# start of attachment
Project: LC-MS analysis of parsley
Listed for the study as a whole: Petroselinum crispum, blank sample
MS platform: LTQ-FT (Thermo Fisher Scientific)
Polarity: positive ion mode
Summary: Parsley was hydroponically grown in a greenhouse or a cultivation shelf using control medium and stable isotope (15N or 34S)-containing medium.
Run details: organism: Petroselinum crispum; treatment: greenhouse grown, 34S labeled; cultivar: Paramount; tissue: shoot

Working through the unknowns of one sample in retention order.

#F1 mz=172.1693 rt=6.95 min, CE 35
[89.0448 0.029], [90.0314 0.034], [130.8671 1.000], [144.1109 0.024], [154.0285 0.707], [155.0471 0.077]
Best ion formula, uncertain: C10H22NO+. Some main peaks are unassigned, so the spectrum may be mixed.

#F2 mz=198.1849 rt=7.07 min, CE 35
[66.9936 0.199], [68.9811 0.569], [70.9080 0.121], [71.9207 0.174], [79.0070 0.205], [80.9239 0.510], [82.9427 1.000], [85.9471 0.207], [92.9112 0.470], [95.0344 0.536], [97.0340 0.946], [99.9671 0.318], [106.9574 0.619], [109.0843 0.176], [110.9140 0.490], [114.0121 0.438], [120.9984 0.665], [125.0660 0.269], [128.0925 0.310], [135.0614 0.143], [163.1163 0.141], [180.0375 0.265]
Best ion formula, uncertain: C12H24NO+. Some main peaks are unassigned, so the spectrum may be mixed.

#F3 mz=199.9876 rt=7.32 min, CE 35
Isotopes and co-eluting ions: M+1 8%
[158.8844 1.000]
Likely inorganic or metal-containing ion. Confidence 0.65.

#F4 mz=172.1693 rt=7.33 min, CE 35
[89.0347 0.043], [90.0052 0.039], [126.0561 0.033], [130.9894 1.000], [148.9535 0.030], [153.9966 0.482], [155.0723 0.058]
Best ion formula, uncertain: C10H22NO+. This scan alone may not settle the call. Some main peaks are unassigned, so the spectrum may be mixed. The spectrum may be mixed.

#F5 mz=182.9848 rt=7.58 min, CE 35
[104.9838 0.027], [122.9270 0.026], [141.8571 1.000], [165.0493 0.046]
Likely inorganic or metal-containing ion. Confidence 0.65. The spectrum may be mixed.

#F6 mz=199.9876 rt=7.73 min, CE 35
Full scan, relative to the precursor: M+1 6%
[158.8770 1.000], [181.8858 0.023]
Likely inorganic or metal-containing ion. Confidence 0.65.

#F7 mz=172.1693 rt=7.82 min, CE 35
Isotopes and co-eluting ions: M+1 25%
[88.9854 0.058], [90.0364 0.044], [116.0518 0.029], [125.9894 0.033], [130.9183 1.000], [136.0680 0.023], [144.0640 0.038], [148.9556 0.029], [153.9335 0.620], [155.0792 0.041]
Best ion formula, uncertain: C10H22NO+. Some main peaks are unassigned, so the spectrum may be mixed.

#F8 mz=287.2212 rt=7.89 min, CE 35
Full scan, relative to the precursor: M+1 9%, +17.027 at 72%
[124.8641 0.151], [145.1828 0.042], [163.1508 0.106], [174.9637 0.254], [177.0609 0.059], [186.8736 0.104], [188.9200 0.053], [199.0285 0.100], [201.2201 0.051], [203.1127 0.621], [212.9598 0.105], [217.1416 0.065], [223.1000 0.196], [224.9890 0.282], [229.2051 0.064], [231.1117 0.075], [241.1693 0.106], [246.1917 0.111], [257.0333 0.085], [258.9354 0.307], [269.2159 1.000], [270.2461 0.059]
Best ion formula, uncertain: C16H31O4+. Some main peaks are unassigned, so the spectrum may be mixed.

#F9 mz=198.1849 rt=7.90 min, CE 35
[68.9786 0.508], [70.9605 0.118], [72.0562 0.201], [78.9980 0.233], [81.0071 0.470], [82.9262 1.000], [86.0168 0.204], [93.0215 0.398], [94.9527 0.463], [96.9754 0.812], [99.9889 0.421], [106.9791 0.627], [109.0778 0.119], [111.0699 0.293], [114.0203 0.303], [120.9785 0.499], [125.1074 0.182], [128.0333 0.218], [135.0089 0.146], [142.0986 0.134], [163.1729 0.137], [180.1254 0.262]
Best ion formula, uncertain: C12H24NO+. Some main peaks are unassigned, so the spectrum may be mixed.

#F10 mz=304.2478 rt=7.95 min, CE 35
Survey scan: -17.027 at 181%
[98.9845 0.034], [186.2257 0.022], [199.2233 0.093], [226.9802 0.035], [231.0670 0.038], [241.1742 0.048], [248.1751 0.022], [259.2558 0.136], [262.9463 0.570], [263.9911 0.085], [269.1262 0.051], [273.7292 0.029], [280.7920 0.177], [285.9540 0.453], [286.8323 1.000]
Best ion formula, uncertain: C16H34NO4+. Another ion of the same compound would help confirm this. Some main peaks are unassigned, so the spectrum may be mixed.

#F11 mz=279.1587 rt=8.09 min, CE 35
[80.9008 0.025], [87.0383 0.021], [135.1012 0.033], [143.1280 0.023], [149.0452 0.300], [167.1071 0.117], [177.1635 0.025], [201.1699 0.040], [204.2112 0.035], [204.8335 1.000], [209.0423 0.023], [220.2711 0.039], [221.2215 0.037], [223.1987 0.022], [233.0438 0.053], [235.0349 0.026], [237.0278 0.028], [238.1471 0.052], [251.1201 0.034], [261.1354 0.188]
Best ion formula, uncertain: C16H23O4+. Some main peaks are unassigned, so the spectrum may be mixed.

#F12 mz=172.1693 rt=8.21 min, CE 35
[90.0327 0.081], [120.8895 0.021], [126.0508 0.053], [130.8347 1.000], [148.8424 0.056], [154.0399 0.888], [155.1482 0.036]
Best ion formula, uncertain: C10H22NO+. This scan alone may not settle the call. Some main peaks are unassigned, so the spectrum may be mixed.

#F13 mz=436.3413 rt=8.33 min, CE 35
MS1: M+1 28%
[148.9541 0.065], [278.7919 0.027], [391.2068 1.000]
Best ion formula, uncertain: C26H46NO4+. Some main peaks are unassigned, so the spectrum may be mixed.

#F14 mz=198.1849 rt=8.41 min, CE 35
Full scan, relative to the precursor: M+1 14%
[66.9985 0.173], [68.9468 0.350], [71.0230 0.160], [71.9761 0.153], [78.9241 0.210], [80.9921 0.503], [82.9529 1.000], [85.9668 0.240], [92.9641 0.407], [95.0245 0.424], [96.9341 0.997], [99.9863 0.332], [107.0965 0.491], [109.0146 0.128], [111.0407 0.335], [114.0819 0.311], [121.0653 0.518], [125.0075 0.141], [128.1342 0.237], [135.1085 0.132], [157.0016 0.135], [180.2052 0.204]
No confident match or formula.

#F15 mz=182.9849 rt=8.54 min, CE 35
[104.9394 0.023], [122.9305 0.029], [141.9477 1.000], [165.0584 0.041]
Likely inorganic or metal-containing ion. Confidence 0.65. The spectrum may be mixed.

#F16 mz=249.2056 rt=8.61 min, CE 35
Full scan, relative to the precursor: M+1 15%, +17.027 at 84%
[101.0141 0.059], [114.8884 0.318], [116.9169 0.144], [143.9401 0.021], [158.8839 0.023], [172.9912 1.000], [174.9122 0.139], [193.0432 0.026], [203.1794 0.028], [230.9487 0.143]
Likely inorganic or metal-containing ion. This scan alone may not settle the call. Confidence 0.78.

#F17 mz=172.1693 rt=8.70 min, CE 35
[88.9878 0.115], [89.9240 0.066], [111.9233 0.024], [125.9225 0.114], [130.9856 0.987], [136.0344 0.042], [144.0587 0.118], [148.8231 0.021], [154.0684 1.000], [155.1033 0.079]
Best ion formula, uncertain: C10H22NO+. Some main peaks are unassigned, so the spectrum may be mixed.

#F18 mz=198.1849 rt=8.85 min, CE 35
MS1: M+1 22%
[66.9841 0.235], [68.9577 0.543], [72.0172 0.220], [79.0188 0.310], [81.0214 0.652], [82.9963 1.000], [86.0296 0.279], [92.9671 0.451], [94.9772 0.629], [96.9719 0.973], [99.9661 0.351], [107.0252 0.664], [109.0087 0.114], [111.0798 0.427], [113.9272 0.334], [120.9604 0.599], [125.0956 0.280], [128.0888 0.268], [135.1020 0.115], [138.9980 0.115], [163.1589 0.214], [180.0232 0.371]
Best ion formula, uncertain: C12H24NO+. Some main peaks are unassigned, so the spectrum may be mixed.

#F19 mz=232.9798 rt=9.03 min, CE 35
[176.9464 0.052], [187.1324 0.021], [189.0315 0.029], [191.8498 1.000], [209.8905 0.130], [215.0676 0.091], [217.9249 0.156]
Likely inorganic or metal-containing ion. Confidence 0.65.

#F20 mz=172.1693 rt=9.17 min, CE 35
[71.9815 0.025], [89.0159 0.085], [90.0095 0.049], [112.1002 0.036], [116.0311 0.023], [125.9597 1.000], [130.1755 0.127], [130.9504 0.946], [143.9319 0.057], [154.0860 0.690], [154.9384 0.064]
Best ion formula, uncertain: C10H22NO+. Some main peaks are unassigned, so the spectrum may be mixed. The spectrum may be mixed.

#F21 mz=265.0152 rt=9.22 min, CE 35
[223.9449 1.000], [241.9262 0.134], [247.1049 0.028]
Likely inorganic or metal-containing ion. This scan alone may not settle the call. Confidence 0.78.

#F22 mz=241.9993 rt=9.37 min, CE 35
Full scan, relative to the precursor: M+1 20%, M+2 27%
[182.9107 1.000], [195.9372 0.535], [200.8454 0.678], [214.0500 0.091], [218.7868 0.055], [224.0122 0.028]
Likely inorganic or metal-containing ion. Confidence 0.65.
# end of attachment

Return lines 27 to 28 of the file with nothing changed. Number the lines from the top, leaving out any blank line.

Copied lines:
Likely inorganic or metal-containing ion. Confidence 0.65.

#F7 mz=172.1693 rt=7.82 min, CE 35